Technical Training in Europe – How is it Different?

February 18, 2016  |  Kate Brew

I had the opportunity to interview John Ó Ríordán, Senior Technical Trainer for AlienVault, at our Sales Kickoff. John offered unique perspectives, with his focus being Europe and his work location being Cork, Ireland. I was curious as to how Europe is different. Here are my findings, after chatting with John.

What, Cultural Differences?

In speaking with John, it is a mistake for US-based technology companies to assume that everyone is the same. Europe is different. Technical trainers in Europe are very accustomed to non-native speakers. Whereas in the US we prefer to speak rapid-fire so as to not lose the interest of participants, European trainers know to speak slower, and use simpler words, especially with online training. It should be no surprise that non-native speaking students appreciate this.

In addition, Europeans enjoy conducting business and interactions with fellow Europeans. This makes sense, but not all vendors appear to appreciate this.

It’s not exactly cultural, but Time Zones do matter! Hardly anyone wants to get up at 2 AM to start a course. With the stronger need for personal touch in online training, it’s critical to have the trainer and the students in the same (or close) time zone.

Interestingly, since many students have dedicated their week to training, they do tend to use our Labs even after the class has ended for the day.

The Fun Observations

Training given to German students – yep they will be on time, ready to go at the anointed hour. Spanish and Indian students, maybe not so much. Europeans prefer to work alone. Indians tend to prefer to work on projects in pairs or groups. John’s policy in delivery information most effectively is to not disregard but rather respect the preferences of his student audience. The learning experience is unique across cultures.

Online versus in Person

John, as a professional trainer, clearly prefers in-person events. He can see whether the students are “getting it” and pace his material much better. But, as he emphasizes, technical people have a preference for online training. They just want the information. They might be a bit introverted, and might prefer to use the chat window over speaking to ask questions.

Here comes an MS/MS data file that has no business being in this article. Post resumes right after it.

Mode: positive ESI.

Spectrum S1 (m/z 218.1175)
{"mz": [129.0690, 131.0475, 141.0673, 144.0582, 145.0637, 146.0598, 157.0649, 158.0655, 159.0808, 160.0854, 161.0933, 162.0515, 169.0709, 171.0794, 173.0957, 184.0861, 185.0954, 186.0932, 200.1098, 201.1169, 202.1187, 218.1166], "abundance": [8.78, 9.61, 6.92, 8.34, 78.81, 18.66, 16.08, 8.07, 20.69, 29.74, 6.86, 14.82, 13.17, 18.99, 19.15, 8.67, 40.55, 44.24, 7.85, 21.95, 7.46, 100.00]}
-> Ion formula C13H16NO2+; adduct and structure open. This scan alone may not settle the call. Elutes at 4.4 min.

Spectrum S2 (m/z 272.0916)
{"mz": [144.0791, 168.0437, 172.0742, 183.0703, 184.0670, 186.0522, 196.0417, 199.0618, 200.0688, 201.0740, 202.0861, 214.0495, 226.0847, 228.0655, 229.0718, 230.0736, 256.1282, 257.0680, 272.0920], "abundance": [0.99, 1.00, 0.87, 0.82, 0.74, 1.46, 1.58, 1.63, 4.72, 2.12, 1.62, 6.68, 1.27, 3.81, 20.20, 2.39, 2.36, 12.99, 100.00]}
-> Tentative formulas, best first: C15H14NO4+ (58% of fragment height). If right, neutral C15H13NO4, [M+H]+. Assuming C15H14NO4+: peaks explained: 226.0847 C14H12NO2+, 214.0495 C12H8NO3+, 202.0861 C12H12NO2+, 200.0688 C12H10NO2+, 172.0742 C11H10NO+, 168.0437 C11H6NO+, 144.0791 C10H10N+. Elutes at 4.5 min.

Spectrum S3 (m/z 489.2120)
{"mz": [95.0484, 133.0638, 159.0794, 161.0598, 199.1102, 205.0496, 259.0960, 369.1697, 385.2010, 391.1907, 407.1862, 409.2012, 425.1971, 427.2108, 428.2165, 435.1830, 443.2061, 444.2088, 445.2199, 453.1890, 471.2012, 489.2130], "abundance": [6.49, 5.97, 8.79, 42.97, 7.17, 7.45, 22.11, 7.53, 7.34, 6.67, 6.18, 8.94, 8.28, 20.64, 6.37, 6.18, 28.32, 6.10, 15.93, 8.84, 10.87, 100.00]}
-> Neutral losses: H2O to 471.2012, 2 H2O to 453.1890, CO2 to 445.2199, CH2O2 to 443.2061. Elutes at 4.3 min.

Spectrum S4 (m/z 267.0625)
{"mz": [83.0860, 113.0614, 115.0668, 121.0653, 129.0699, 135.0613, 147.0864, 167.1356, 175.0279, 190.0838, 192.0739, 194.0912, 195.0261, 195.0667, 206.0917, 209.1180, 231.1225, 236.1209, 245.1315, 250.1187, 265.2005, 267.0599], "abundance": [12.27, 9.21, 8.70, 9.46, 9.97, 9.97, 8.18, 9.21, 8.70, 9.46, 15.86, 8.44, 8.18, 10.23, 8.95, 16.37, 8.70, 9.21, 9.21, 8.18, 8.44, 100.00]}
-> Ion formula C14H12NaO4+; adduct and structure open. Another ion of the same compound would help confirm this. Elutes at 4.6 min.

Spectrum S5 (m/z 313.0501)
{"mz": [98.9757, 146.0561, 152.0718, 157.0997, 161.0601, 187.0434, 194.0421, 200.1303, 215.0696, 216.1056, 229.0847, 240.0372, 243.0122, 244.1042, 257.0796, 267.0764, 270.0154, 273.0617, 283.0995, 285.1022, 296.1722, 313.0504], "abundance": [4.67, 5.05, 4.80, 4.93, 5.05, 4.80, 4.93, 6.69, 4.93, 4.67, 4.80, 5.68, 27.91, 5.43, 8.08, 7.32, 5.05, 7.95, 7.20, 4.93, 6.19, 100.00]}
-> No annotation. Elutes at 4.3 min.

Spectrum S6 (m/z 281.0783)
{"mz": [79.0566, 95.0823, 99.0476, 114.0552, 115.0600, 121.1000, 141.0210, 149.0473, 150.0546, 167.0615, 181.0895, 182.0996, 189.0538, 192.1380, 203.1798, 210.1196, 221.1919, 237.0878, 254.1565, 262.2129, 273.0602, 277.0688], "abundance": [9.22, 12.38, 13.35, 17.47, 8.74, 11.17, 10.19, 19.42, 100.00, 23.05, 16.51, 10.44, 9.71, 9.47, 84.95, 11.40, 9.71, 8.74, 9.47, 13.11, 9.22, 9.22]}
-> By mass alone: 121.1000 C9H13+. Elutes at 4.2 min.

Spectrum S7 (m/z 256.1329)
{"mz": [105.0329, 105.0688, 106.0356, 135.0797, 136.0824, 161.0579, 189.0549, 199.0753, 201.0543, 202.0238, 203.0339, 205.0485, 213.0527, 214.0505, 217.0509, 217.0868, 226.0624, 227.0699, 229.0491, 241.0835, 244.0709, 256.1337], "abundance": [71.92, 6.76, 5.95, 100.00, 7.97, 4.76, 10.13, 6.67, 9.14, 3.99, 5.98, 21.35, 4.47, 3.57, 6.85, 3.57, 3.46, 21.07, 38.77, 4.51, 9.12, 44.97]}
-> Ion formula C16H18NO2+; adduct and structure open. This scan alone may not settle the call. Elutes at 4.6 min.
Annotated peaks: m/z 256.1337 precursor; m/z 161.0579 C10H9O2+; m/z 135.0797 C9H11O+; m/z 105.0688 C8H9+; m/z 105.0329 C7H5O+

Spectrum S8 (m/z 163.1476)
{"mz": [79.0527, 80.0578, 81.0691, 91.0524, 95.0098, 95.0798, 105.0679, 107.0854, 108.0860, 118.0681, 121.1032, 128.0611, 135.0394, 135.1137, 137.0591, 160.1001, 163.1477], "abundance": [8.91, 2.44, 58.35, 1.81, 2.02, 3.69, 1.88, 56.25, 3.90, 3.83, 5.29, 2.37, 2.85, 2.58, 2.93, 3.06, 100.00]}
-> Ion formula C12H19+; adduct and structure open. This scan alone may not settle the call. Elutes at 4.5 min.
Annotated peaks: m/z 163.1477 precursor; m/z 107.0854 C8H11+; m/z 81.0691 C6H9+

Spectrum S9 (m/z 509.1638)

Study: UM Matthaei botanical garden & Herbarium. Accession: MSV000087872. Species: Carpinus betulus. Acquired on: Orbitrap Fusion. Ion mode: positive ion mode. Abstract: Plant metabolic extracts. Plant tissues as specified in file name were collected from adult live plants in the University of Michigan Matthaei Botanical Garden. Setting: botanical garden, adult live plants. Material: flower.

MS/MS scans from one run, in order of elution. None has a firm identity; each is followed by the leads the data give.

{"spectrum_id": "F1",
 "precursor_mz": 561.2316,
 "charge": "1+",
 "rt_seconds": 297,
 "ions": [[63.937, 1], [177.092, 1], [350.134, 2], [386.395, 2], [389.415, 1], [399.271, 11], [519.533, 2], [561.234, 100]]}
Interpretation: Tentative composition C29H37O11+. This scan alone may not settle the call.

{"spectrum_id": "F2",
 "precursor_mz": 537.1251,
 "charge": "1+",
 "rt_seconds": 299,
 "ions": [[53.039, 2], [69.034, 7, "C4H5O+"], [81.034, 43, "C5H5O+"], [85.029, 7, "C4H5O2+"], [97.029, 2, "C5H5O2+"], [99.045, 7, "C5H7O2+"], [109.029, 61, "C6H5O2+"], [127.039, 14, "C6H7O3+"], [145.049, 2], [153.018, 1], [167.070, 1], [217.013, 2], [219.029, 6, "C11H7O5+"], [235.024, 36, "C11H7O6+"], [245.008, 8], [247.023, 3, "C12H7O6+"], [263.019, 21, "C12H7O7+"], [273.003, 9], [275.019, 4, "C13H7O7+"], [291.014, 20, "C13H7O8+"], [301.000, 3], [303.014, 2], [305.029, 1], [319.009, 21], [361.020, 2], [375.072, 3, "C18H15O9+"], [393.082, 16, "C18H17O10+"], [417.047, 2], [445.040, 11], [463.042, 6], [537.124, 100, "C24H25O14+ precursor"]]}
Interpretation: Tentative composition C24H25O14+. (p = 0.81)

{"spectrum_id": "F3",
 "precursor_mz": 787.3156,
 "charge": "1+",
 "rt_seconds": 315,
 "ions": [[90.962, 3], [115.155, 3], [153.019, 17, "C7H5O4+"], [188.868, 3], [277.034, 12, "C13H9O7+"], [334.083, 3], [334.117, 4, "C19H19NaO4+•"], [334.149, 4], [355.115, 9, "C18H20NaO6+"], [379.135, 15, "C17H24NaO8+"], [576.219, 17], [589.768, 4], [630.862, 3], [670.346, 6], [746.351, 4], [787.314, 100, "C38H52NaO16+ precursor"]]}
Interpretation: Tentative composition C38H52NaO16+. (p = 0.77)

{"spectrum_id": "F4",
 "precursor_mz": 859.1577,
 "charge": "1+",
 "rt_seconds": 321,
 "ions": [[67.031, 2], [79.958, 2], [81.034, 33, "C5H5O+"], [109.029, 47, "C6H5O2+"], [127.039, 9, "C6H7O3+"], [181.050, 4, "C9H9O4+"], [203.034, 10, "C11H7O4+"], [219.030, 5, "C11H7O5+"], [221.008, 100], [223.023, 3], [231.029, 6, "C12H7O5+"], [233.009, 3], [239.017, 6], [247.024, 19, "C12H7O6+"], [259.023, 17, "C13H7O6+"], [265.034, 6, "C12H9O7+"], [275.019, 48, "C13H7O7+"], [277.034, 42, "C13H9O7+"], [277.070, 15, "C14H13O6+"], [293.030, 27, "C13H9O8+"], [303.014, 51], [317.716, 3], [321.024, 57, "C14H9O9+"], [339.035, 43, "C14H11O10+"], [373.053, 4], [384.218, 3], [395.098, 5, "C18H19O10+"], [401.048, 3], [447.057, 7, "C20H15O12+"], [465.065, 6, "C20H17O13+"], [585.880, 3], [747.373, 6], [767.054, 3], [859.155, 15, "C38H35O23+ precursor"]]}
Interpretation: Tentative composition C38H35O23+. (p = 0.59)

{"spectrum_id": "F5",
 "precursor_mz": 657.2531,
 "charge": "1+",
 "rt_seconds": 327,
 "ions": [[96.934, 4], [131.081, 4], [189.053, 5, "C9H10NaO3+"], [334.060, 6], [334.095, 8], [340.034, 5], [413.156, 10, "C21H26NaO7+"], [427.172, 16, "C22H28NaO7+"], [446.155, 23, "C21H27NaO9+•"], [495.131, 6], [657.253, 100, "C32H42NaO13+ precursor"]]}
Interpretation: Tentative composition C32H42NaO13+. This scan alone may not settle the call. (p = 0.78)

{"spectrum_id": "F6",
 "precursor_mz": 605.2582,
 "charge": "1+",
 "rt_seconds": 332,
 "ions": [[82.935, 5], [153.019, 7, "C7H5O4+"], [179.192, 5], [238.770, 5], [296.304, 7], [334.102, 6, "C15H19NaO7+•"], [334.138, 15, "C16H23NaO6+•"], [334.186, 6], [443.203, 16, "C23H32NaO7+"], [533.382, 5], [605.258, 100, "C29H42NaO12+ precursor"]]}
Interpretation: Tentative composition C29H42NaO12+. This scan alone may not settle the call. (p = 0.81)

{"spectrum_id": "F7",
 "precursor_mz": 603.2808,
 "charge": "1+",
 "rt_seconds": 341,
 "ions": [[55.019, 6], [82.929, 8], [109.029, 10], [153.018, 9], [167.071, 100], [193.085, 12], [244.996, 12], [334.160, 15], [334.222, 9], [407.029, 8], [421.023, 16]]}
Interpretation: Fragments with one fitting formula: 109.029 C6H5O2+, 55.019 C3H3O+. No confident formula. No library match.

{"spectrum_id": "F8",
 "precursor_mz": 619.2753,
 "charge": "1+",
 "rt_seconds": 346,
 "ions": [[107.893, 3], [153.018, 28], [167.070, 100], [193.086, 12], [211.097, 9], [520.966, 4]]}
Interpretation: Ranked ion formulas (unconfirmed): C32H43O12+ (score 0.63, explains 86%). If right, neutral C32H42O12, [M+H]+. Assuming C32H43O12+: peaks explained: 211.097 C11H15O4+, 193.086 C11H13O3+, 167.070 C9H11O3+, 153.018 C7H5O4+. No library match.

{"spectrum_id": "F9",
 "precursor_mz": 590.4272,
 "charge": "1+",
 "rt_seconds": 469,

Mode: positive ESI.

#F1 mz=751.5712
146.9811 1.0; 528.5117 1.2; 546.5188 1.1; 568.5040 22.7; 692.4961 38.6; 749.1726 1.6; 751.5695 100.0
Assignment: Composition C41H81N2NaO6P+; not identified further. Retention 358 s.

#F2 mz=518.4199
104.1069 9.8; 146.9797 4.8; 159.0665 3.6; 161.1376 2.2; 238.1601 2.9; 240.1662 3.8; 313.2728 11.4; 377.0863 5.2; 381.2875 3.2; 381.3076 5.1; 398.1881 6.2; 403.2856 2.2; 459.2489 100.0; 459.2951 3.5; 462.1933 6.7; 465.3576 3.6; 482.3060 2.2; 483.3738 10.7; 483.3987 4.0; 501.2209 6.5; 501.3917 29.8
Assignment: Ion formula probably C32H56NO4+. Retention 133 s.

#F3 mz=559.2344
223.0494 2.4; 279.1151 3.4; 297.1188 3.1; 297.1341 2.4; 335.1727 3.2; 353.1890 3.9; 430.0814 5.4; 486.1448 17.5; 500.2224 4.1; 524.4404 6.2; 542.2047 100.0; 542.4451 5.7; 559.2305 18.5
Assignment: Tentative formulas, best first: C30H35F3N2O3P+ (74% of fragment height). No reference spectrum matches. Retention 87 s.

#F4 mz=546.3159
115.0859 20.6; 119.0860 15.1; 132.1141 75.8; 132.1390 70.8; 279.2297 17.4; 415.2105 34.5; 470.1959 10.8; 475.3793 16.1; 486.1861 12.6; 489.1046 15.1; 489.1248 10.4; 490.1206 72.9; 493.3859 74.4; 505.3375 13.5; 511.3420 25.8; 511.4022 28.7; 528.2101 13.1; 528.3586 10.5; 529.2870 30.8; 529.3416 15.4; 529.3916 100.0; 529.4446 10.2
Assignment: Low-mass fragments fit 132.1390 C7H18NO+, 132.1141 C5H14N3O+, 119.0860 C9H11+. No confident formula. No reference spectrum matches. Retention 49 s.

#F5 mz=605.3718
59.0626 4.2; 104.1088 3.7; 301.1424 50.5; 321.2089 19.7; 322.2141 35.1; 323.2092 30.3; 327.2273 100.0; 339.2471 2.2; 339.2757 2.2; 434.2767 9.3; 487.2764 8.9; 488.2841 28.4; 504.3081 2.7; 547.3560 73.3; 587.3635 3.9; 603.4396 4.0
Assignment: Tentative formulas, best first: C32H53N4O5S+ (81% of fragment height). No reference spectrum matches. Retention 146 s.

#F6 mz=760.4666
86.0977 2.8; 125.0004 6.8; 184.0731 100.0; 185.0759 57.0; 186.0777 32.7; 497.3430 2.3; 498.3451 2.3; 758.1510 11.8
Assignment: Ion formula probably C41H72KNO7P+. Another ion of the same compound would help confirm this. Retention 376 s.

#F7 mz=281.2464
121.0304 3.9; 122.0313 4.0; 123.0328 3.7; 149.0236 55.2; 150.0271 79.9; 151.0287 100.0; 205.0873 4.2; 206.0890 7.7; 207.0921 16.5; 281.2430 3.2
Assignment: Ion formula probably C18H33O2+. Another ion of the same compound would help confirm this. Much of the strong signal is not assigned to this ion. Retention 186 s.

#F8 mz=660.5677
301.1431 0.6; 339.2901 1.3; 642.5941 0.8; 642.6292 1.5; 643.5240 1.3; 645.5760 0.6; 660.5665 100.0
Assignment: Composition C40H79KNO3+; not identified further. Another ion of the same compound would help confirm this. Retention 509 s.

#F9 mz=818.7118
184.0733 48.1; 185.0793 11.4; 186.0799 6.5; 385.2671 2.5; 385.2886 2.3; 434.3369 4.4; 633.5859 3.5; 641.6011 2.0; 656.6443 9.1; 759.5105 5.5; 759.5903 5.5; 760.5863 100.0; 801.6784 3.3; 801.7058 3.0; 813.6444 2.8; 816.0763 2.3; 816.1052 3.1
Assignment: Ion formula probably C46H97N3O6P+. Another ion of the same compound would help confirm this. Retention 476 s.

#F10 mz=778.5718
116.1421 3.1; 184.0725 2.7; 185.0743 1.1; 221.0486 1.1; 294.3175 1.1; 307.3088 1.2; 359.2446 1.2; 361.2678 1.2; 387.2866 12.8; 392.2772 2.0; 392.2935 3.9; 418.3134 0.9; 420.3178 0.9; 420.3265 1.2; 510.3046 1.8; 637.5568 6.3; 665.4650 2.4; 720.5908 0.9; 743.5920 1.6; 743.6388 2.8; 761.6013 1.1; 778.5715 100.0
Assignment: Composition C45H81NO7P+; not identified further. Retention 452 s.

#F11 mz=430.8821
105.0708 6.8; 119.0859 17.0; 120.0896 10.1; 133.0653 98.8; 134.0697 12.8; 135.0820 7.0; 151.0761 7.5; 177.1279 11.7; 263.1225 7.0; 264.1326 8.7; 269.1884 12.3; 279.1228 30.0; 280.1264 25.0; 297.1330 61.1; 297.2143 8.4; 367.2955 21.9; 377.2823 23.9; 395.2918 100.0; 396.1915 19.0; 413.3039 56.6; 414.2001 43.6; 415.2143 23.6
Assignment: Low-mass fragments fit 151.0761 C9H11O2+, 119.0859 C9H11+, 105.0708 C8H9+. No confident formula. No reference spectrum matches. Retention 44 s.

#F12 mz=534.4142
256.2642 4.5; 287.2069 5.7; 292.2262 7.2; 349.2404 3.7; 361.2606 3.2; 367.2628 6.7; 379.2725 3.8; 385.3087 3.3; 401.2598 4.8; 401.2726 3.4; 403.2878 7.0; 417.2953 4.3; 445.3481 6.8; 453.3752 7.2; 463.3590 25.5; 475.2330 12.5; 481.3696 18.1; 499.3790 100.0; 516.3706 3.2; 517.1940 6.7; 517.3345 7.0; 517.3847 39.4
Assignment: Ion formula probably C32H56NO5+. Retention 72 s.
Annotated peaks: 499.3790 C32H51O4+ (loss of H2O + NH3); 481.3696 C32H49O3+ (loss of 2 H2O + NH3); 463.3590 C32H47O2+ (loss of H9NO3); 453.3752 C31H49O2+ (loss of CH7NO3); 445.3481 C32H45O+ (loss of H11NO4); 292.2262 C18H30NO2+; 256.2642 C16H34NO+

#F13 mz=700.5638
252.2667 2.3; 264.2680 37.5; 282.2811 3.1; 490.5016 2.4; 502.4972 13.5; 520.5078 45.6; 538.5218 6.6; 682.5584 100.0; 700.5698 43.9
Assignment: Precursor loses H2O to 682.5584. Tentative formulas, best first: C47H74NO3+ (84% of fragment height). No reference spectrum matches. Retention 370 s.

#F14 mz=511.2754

Even the most charming trainer is at a disadvantage when conducting training online. John deals with this by providing more jokes and breaks when doing training online. He makes an effort to personalize training, since he is not face-to-face with his students.

Interestingly, the feedback collected from classes conducted online versus in-person is very close. While the trainer might prefer in-person training, it turns out that technical students may not. The measurements we take are very close in student satisfaction between online students and in-person students.

With the mix of classes that John teaches, he finds himself out of town, doing onsite training (remote from Cork) about 30% of the time.

You can learn more about AlienVault training here, if you like.

About John

John’s worked EMC, IBM, Siemens, and VMware before joining AlienVault. He’s held positions including Software Developer, Systems Administrator, Technical Support Engineer, Staff Engineer, and Technical Trainer. In addition to Cork, he’s lived in Toronto, Canada; Stuttgart, Germany; visited Palo Alto, and USA.

His hobbies include Hurling (his favorite player was Diarmuid O'Sullivan and his favorite team is Cork, of course), Mixed Martial Arts, Rugby, Squash, Obstacle Races, Linux and playing with Raspberry Pi's. He lives in Cork with his Fiancée Lorraine and dog, a cairn terrier called Fionn.

Here’s John:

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Tags: training, acse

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